fill!(shared, 0)
    fill!(h, 0)
    sync_threads()

    i_tot = size(x, 1)
    iter = 0
    while iter * id < i_tot
        i = it + id * iter
        if i <= size(xid, 1)
            @inbounds k = Base._to_linear_index(h, xid[i])
            @inbounds CUDA.atomic_add!(pointer(shared, xid[i]), x[i])
        end
        iter += 1
    end
    sync_threads()
    # loop to cover cases where nbins > nthreads
    for i in 1:(nbins - 1) ÷ id + 1
        bin_id = it + id * (i - 1)
        if bin_id <= nbins
            @inbounds CUDA.atomic_add!(pointer(h, bin_id), shared[bin_id])
        end
    end
    return nothing
end

# base approach - block built along the cols first, the rows (limit collisions)
function hist!(h::AbstractVector{T}, x::AbstractVector{T}, xid::AbstractVector{S}; MAX_THREADS=256) where {T,S}
    threads = min(MAX_THREADS, size(xid, 1))
    @cuda blocks = 1 threads = threads shmem = sizeof(T) * size(h,1) kernel!(h, x, xid)
    return
end

Now a test data case with 10 bins. idx refers to the first element of the tuple, and x the second (I’ve filled with ones, perhaps using Int if it’s a count may be more relevant than the float I’ve used in your case).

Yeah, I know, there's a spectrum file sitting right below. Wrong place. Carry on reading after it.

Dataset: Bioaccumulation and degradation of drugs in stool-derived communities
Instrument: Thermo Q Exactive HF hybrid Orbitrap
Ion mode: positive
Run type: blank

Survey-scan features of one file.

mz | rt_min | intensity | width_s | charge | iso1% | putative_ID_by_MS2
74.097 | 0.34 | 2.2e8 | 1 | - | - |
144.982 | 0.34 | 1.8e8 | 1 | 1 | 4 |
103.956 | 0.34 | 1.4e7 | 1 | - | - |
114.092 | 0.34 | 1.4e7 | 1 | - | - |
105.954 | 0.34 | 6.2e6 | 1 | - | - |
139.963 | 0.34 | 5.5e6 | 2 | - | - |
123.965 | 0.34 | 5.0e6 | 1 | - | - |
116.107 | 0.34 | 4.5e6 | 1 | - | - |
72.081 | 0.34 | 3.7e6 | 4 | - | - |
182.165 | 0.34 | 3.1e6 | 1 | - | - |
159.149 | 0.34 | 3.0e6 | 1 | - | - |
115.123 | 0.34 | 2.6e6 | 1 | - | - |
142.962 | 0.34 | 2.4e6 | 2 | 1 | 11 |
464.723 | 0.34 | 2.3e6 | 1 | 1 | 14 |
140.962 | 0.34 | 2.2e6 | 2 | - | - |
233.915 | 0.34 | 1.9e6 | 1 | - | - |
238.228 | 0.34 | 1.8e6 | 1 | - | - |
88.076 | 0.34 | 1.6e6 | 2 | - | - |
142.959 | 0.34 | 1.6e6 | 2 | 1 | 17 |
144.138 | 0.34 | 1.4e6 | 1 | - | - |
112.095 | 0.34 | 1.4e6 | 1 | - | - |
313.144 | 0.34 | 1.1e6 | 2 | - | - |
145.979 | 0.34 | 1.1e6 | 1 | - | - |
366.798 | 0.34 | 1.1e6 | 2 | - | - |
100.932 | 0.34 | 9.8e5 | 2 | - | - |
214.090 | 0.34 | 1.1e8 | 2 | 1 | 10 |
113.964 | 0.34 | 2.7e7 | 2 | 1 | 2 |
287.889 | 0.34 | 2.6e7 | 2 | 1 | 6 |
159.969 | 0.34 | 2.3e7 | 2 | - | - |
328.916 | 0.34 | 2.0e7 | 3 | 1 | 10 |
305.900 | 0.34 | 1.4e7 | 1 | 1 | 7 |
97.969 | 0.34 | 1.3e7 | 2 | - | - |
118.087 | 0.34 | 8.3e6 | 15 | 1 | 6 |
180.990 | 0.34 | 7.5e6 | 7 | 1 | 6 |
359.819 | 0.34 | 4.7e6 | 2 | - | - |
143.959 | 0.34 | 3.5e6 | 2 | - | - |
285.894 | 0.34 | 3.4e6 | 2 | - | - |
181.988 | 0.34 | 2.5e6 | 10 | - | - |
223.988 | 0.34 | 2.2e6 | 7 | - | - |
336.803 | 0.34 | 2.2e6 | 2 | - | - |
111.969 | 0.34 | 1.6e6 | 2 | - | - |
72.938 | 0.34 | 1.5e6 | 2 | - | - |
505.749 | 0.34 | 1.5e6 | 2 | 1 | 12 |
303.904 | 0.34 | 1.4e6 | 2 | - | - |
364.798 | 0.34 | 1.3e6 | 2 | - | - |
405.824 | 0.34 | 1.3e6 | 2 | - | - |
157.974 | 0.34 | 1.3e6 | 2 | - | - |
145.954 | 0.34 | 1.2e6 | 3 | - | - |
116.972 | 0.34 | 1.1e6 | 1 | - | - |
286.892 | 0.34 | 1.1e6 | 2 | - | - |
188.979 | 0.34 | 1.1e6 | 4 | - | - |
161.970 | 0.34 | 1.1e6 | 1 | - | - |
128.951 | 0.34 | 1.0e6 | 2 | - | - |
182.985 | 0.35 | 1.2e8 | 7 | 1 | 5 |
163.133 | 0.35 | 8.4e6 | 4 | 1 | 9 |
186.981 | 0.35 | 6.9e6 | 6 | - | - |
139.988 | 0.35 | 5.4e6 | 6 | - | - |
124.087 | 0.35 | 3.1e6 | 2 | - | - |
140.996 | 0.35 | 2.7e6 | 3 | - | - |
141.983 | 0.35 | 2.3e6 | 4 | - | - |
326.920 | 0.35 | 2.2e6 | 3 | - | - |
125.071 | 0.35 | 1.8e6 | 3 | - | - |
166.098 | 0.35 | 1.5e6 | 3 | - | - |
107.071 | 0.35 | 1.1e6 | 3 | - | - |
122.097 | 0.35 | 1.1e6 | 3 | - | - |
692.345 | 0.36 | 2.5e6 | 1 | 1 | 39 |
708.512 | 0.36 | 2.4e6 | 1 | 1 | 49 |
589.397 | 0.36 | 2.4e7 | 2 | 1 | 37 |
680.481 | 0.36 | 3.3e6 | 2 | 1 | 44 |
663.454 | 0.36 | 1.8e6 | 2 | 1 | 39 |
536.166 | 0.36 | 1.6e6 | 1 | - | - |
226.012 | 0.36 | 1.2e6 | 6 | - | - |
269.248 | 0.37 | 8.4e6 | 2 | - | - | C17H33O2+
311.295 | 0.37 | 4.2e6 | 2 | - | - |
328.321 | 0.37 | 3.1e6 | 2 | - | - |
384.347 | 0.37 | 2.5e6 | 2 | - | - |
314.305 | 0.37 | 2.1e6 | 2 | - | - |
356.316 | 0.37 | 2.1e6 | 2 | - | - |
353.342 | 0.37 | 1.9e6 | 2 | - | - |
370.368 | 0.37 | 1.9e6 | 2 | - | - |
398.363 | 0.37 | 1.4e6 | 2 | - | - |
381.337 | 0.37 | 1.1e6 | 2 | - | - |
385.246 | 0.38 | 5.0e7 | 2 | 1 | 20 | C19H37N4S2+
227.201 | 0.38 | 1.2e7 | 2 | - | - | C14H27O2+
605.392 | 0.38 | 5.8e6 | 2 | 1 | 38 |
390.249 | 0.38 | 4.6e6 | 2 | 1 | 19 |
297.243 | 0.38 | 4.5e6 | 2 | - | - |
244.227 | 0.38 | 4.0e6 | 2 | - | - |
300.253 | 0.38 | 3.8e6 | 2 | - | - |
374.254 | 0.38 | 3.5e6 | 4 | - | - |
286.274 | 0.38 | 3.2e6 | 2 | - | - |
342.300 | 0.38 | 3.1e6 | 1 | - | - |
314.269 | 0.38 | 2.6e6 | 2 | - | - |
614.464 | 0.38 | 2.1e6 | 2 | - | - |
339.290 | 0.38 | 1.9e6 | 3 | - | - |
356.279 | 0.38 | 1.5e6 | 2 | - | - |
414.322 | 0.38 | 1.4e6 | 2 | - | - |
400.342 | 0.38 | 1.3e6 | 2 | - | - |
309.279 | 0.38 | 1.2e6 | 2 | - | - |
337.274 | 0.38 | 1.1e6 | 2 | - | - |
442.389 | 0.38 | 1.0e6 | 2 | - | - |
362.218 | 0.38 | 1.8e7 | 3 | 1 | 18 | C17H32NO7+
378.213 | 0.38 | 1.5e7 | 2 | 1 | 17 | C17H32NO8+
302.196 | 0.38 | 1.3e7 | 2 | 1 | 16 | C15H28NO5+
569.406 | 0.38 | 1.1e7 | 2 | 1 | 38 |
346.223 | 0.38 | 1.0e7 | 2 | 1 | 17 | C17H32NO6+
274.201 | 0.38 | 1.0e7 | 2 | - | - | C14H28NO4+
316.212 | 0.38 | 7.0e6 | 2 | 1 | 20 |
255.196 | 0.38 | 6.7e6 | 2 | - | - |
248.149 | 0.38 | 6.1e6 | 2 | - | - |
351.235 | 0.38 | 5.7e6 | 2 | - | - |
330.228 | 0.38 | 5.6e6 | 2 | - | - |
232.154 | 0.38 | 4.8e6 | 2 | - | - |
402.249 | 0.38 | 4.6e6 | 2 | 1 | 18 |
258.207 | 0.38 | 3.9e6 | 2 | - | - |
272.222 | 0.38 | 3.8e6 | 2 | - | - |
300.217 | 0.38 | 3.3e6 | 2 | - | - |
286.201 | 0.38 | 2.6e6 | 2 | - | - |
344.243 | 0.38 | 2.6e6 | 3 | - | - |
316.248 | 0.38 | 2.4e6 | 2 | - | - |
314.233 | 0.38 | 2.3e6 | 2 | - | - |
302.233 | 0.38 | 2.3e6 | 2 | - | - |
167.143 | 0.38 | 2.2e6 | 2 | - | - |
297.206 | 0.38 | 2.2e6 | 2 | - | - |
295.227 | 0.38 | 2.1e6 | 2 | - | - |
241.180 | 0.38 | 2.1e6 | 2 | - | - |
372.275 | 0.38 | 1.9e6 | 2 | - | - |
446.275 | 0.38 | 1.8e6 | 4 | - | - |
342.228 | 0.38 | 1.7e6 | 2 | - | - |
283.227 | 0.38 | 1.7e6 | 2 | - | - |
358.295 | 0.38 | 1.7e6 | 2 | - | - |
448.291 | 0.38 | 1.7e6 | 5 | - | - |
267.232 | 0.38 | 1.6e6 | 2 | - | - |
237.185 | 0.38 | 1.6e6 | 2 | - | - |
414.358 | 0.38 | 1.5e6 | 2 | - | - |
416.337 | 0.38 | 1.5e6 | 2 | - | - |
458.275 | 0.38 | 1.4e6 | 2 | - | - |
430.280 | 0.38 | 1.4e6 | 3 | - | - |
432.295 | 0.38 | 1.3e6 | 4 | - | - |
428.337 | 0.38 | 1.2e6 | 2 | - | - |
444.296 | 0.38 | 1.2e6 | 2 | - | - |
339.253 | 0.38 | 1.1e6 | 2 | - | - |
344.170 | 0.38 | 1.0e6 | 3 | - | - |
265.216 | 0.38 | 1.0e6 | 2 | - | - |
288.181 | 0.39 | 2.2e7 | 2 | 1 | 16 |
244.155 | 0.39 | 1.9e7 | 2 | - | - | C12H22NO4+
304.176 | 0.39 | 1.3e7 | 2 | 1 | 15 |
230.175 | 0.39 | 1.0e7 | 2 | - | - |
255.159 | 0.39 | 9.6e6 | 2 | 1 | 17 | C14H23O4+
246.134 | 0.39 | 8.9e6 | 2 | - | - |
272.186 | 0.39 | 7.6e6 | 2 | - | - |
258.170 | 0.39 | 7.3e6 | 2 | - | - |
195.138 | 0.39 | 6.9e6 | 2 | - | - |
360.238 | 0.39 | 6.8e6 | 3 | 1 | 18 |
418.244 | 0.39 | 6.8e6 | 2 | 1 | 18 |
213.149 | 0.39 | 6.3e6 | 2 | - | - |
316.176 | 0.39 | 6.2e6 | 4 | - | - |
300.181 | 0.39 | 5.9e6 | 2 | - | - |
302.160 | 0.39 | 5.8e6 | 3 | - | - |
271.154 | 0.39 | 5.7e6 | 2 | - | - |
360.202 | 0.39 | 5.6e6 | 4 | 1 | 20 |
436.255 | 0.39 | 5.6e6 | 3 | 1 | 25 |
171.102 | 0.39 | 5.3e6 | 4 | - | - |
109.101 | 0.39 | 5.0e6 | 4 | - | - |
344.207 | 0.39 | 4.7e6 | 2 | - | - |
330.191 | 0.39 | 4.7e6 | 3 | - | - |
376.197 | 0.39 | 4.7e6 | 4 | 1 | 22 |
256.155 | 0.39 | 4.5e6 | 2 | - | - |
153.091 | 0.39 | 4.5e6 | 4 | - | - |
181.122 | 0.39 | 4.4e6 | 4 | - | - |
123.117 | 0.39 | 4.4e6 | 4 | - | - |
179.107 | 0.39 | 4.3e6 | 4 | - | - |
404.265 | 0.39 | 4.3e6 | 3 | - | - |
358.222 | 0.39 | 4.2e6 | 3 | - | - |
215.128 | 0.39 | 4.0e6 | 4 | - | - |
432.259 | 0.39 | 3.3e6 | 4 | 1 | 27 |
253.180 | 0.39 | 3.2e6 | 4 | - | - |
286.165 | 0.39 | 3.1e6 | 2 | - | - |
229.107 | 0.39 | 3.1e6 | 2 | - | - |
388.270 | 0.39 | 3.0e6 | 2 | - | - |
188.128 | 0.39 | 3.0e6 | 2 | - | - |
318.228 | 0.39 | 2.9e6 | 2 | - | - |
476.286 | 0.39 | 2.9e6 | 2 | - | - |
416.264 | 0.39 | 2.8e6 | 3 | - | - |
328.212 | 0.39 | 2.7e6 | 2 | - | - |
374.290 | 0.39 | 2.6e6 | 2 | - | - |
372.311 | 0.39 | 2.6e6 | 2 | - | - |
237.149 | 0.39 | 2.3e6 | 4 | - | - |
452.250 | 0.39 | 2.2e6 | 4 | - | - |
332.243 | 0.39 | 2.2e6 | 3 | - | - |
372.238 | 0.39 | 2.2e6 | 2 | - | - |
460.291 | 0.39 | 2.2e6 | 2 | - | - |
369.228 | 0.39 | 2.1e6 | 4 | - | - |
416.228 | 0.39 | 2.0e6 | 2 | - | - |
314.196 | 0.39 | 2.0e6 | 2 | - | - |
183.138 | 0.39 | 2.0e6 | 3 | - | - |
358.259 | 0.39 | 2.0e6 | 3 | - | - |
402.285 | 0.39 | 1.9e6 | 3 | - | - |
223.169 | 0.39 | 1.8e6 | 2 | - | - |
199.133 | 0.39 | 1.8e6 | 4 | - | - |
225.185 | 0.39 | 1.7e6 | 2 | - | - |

nbins = 10
items = Int32(1e6)
hist = zeros(Float32, nbins)
idx = Int64.(rand(1:nbins, items))
x = ones(Float32, items)

hist_gpu = CuArray(hist)
x_gpu = CuArray(x)
idx_gpu = CuArray(idx)

julia> @btime CUDA.@sync hist!($hist_gpu, $x_gpu, $idx_gpu, MAX_THREADS=1024)
  3.446 ms (18 allocations: 448 bytes)

julia> hist_gpu
10-element CuArray{Float32,1}:
  99965.0
 100414.0
 100006.0
  99928.0
  99813.0
  99883.0
  99777.0
  99992.0
 100074.0
 100148.0

Note that only a single block is launched.
In my initial mental model about gpu, I thought it was a always better to launch a number of blocks to cover the entire matrix of data on which to operate, which has proven wrong in my little experience. In the above, a single block is launched, and the vector gets all covered through by iterating on the single block of threads. It may prove better to lunch more than a single block and have a fancier iteration, haven’t tested that yet!

In my use case, it is true that the bins are indeed the first values of the tuples. But in reality, I never know in advance how many bins exist.

The sort-collapse routine is a step in counting k-mers in a longer sequence: Make a vector of all the kmers, sort, collapse n’ count. This is because whilst all kmers are represented using Ints or UInts, for any k the number of possible observable values is 4^k, which for anything other than small k, gets huge, but crucially you don’t observe anywhere near that full range of values in your real sequences - because they’re real biological entities and are nowhere near random. So if I understand your code (And I probably don’t fully, GPU concepts are brand new to me), I would have a problem insofar as the array I’m accumulating the histogram in would need to be veeery big - maybe unmanageable - and would be basically mostly 0’s.